What Is the Dor Procedure?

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  • Written By: Mary McMahon
  • Edited By: Shereen Skola
  • Last Modified Date: 22 April 2018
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A Dor procedure addresses a misshapen left ventricle of the heart to help the heart beat more efficiently. Patients usually need this procedure after a myocardial infarction has created an area of thin, scarred tissue that allows the ventricle to dilate. This forces the heart to work harder to pump the same amount of blood, putting strain on the organ. Over time, complications like heart failure can develop, and the patient’s overall lifespan is typically shortened by the damage.

Before a Dor procedure, the doctor can request some imaging studies of the heart. These include echocardiography to look at the patient’s level of heart function and the current size of the left ventricle. This information is important to have, as it determines whether the patient is a good candidate for the procedure. Some patients may not have problems significant enough to warrant the risks of heart surgery, for instance.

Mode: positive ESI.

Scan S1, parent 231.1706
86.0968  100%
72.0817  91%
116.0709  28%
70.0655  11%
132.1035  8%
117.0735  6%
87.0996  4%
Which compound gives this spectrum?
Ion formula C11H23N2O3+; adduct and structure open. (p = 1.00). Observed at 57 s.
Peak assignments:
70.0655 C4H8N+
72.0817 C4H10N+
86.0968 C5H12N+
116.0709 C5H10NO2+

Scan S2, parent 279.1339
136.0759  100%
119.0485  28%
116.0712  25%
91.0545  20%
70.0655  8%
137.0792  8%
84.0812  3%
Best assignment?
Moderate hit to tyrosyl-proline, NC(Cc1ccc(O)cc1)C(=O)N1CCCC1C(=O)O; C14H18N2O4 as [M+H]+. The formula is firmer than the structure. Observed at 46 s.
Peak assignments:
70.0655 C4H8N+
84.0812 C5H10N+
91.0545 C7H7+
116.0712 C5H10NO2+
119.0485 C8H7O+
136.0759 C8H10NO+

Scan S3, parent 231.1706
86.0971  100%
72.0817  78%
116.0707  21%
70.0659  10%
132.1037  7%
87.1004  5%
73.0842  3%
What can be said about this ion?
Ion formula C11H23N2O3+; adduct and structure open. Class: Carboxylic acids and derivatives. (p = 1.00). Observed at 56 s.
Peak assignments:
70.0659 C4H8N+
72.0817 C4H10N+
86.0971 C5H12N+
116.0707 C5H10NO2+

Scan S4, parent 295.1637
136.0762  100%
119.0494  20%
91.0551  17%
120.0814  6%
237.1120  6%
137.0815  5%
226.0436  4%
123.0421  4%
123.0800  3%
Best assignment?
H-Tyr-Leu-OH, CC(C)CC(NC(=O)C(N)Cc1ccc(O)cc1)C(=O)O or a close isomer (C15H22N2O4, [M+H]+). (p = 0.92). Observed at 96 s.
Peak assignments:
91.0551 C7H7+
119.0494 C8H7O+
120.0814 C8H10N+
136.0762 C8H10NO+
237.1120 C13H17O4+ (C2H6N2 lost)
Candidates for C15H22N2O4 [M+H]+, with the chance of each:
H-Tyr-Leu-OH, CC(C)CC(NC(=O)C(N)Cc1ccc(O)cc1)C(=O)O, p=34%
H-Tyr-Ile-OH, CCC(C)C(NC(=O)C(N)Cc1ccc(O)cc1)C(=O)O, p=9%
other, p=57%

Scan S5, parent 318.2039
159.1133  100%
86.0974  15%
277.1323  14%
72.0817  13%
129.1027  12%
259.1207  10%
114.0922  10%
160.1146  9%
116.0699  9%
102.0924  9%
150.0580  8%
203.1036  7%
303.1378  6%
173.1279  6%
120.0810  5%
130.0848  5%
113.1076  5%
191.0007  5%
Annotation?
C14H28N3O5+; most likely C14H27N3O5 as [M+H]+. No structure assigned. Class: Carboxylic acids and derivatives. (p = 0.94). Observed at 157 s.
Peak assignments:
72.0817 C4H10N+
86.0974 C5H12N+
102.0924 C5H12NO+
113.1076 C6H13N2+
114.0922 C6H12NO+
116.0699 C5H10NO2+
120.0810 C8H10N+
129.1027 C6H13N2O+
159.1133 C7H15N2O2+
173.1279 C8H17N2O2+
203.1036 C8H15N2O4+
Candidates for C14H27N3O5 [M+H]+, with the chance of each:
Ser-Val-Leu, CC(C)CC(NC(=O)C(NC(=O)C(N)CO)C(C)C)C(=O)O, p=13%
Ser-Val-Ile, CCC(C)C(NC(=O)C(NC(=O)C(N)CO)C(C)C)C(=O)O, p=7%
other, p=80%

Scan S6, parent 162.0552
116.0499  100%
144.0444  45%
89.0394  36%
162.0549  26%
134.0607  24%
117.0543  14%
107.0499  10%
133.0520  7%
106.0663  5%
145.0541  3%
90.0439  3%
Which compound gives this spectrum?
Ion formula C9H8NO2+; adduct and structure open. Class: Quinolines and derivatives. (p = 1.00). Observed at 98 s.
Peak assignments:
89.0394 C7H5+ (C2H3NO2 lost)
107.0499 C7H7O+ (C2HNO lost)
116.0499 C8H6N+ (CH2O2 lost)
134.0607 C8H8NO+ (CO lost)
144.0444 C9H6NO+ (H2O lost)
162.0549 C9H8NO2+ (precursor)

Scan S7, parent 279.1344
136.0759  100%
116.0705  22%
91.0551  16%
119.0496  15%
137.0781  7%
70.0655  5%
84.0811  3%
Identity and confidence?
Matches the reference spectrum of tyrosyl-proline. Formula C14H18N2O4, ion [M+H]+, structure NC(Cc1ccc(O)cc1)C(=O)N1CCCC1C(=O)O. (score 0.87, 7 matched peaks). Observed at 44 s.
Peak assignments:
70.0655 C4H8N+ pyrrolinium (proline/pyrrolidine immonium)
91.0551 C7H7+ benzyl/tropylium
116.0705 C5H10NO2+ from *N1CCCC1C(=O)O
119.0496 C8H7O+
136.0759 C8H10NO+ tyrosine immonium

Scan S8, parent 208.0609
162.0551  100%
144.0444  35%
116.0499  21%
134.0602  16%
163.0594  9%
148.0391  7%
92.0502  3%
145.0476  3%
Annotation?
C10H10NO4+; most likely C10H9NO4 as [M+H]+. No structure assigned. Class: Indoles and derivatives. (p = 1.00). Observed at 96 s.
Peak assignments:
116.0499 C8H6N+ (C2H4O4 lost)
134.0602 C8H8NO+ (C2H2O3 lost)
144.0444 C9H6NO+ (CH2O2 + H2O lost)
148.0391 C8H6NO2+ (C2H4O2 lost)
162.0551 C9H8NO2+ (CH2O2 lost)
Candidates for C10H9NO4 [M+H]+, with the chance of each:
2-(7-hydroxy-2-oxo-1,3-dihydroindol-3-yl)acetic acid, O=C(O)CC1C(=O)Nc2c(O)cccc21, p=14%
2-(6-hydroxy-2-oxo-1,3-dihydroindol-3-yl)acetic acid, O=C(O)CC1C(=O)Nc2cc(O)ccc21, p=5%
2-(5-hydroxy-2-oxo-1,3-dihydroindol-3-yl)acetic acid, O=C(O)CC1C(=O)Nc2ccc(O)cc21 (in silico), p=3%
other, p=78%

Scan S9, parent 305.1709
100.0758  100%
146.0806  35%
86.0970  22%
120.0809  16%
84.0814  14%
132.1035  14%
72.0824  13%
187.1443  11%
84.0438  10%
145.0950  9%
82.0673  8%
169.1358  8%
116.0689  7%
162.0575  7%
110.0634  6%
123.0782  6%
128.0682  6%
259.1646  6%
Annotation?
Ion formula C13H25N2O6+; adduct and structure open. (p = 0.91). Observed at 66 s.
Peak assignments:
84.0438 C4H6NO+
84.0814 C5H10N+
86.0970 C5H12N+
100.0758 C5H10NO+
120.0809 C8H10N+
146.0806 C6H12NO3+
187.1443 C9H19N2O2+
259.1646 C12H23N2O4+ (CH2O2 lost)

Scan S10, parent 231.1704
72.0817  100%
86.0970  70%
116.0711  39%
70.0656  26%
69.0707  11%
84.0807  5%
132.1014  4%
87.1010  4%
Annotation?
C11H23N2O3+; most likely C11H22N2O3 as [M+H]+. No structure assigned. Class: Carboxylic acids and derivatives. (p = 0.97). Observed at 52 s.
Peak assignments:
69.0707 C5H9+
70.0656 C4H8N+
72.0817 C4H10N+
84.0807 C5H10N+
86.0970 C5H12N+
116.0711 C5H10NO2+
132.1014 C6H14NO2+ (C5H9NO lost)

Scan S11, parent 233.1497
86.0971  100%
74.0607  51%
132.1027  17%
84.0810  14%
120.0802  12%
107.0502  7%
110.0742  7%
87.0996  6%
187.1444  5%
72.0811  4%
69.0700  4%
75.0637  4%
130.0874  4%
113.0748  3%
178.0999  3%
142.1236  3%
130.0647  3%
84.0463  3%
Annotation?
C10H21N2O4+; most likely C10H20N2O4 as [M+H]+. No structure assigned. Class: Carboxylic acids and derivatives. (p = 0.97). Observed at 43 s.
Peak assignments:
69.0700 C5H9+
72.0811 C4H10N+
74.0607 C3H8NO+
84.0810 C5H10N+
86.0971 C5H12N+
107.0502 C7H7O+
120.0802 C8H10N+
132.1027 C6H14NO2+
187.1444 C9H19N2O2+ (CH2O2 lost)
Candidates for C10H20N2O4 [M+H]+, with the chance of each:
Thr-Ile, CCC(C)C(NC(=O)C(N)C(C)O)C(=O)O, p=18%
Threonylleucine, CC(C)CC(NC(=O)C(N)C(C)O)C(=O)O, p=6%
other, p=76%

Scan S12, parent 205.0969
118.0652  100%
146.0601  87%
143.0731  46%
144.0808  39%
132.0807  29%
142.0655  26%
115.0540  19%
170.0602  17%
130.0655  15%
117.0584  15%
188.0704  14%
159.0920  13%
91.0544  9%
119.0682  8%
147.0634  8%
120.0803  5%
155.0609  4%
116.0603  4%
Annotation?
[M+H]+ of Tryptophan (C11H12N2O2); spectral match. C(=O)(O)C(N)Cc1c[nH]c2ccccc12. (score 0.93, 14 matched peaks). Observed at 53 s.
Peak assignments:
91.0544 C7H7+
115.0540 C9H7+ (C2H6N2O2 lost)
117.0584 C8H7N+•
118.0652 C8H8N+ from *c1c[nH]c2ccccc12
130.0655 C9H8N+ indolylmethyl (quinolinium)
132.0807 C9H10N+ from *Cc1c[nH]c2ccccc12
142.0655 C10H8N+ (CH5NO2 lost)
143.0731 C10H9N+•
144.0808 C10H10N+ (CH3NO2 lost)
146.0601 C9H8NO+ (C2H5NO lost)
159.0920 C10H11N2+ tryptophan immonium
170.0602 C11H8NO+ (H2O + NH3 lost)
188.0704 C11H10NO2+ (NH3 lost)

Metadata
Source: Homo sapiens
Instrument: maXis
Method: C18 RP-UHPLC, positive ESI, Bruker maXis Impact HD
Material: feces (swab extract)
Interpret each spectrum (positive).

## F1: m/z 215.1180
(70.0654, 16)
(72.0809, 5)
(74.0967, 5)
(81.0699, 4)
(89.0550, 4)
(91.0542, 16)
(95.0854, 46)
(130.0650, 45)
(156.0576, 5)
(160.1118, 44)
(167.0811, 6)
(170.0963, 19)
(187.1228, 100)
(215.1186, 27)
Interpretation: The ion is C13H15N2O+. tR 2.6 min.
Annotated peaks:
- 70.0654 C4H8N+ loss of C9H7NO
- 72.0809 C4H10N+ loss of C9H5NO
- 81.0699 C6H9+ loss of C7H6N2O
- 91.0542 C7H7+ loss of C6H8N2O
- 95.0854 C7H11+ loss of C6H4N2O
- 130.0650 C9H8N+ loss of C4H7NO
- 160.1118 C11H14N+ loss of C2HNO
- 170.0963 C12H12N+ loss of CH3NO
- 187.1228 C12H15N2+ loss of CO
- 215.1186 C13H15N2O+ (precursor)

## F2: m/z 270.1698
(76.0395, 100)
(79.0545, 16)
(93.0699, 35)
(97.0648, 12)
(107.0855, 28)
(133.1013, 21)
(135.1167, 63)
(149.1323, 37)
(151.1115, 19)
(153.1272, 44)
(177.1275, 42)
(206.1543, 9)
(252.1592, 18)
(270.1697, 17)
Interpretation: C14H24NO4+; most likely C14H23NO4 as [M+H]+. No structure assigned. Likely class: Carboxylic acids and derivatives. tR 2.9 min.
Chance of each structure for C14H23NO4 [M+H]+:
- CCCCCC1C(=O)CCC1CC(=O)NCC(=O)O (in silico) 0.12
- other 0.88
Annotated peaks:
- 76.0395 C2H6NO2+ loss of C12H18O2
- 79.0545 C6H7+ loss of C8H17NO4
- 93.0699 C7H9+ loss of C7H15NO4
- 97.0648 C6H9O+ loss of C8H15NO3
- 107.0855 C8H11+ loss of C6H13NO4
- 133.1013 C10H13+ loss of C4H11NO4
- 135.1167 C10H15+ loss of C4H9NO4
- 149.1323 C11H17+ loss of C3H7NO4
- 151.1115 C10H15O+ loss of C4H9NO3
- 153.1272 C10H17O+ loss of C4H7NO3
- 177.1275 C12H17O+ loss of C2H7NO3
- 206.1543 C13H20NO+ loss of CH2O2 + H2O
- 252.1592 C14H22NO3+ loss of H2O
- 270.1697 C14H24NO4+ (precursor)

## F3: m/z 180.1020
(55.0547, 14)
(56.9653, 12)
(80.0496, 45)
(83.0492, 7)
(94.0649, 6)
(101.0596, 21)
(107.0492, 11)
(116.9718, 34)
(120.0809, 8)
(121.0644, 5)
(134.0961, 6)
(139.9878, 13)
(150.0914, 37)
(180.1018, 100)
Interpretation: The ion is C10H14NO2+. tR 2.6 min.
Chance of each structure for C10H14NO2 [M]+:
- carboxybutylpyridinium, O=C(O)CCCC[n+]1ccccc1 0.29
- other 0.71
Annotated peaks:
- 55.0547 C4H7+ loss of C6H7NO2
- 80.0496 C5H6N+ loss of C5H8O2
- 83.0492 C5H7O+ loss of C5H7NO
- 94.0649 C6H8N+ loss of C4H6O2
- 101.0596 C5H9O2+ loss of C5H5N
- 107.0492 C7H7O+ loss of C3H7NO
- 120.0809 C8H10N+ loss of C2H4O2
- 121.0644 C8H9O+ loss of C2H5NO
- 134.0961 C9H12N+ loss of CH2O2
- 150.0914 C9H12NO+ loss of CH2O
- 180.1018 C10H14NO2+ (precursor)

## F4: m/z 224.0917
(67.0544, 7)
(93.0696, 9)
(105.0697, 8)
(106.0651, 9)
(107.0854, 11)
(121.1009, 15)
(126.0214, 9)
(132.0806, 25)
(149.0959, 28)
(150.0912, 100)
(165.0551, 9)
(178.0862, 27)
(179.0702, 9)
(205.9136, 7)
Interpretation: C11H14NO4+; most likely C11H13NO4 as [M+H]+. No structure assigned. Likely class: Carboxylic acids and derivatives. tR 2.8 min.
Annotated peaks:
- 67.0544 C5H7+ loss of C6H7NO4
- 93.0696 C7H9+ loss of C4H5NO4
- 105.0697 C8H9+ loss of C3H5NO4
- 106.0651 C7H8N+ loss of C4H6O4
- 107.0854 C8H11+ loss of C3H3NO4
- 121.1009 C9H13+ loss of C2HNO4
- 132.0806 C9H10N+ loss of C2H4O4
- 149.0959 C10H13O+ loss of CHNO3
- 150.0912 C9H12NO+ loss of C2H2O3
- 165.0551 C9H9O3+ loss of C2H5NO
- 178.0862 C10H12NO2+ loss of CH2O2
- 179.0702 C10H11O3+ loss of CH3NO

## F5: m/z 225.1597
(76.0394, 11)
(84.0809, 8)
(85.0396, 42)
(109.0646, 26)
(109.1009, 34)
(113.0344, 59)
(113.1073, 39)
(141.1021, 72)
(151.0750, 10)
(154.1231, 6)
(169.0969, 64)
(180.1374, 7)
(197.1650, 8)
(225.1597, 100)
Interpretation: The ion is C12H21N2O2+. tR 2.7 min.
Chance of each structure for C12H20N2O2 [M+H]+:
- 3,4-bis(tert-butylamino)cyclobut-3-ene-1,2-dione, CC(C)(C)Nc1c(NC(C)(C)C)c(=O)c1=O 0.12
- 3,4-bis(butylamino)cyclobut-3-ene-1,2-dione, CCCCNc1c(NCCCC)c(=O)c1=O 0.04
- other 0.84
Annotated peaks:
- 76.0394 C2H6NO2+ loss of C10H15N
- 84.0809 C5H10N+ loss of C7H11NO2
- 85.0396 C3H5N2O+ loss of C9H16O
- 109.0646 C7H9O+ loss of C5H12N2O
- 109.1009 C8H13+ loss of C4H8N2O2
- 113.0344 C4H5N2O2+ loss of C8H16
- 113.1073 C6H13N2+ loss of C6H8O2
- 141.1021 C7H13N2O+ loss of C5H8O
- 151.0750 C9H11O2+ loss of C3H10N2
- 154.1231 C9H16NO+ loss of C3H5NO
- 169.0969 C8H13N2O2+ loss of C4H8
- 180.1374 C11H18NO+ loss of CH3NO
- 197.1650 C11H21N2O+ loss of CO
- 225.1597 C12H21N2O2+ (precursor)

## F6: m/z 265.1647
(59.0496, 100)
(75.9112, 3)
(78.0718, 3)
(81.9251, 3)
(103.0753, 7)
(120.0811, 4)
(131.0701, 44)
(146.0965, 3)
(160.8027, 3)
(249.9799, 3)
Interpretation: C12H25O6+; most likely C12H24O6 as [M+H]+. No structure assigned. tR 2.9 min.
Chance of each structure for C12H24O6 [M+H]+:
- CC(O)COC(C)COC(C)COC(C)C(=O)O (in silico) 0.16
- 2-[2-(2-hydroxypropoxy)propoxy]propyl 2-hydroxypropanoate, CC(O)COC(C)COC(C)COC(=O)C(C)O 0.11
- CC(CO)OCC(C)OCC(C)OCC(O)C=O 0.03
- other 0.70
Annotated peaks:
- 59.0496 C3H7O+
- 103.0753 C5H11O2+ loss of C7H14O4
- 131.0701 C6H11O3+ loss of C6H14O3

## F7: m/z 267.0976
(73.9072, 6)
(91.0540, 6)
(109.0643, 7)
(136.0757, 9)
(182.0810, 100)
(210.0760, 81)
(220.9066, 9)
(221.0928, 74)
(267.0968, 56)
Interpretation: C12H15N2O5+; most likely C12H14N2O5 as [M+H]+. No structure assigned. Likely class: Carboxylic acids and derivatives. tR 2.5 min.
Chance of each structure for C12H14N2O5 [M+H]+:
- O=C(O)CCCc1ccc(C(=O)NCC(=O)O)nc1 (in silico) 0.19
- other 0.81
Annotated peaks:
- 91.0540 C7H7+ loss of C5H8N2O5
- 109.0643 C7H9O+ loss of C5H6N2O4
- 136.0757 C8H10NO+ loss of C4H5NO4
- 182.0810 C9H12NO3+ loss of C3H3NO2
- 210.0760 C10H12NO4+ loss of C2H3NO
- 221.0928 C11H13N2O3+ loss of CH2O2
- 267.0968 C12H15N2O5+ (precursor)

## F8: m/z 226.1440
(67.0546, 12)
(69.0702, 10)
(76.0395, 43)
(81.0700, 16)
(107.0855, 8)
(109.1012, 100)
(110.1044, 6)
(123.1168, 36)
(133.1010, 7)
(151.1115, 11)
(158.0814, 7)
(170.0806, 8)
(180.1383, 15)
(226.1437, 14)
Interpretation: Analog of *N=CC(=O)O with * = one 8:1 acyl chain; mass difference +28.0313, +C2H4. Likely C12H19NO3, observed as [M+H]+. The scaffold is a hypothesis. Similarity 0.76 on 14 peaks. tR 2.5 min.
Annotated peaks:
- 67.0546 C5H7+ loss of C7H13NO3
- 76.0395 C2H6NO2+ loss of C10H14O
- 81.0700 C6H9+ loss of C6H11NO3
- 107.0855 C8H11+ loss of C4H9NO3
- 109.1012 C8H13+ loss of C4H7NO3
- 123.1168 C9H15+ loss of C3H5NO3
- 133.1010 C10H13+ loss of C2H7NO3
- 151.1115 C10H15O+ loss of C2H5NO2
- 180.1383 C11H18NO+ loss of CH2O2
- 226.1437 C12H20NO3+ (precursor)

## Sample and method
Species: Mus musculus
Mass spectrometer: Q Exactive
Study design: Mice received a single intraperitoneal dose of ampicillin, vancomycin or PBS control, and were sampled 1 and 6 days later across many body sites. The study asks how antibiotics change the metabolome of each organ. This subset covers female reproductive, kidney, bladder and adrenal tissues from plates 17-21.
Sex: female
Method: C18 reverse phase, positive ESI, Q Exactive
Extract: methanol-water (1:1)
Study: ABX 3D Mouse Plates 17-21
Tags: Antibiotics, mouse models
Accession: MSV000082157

General anesthesia is required for this surgery, which is named for the doctor who developed it in the 1980s. While the patient is on the operating table, the surgeon exposes the walls of the heart and carefully removes dead, scarred tissue from the left ventricle. Using a balloon catheter, the surgeon can confirm that the left ventricle is back to normal size before withdrawing the catheter, sewing a patch into the heart wall, and suturing the incision closed. This prevents a recurrence of thinning along the heart wall by reinforcing it.


Typically, a Dor procedure is performed as part of a Coronary Artery Bypass Graft (CABG) procedure to treat a patient with existing heart problems. It adds some time to both the surgery and recovery time, but may be worth it in some cases for the improvement in patient outcomes. People are likely to live longer after the procedure and may have better heart function, which can protect the entire cardiovascular system as well as dependent organs. Since the patient is already recovering from CABG, the restrictions associated with a Dor procedure are not a significant disruption.

Patients may find it helpful to meet with several surgeons to discuss CABG and a Dor procedure to determine if these treatment options are right for them. Surgeons can also talk about their technique, success rates, and what to expect from recovery. It can be useful to pull together all of this information to make a fully informed decision about how to proceed with treatment for a heart problem.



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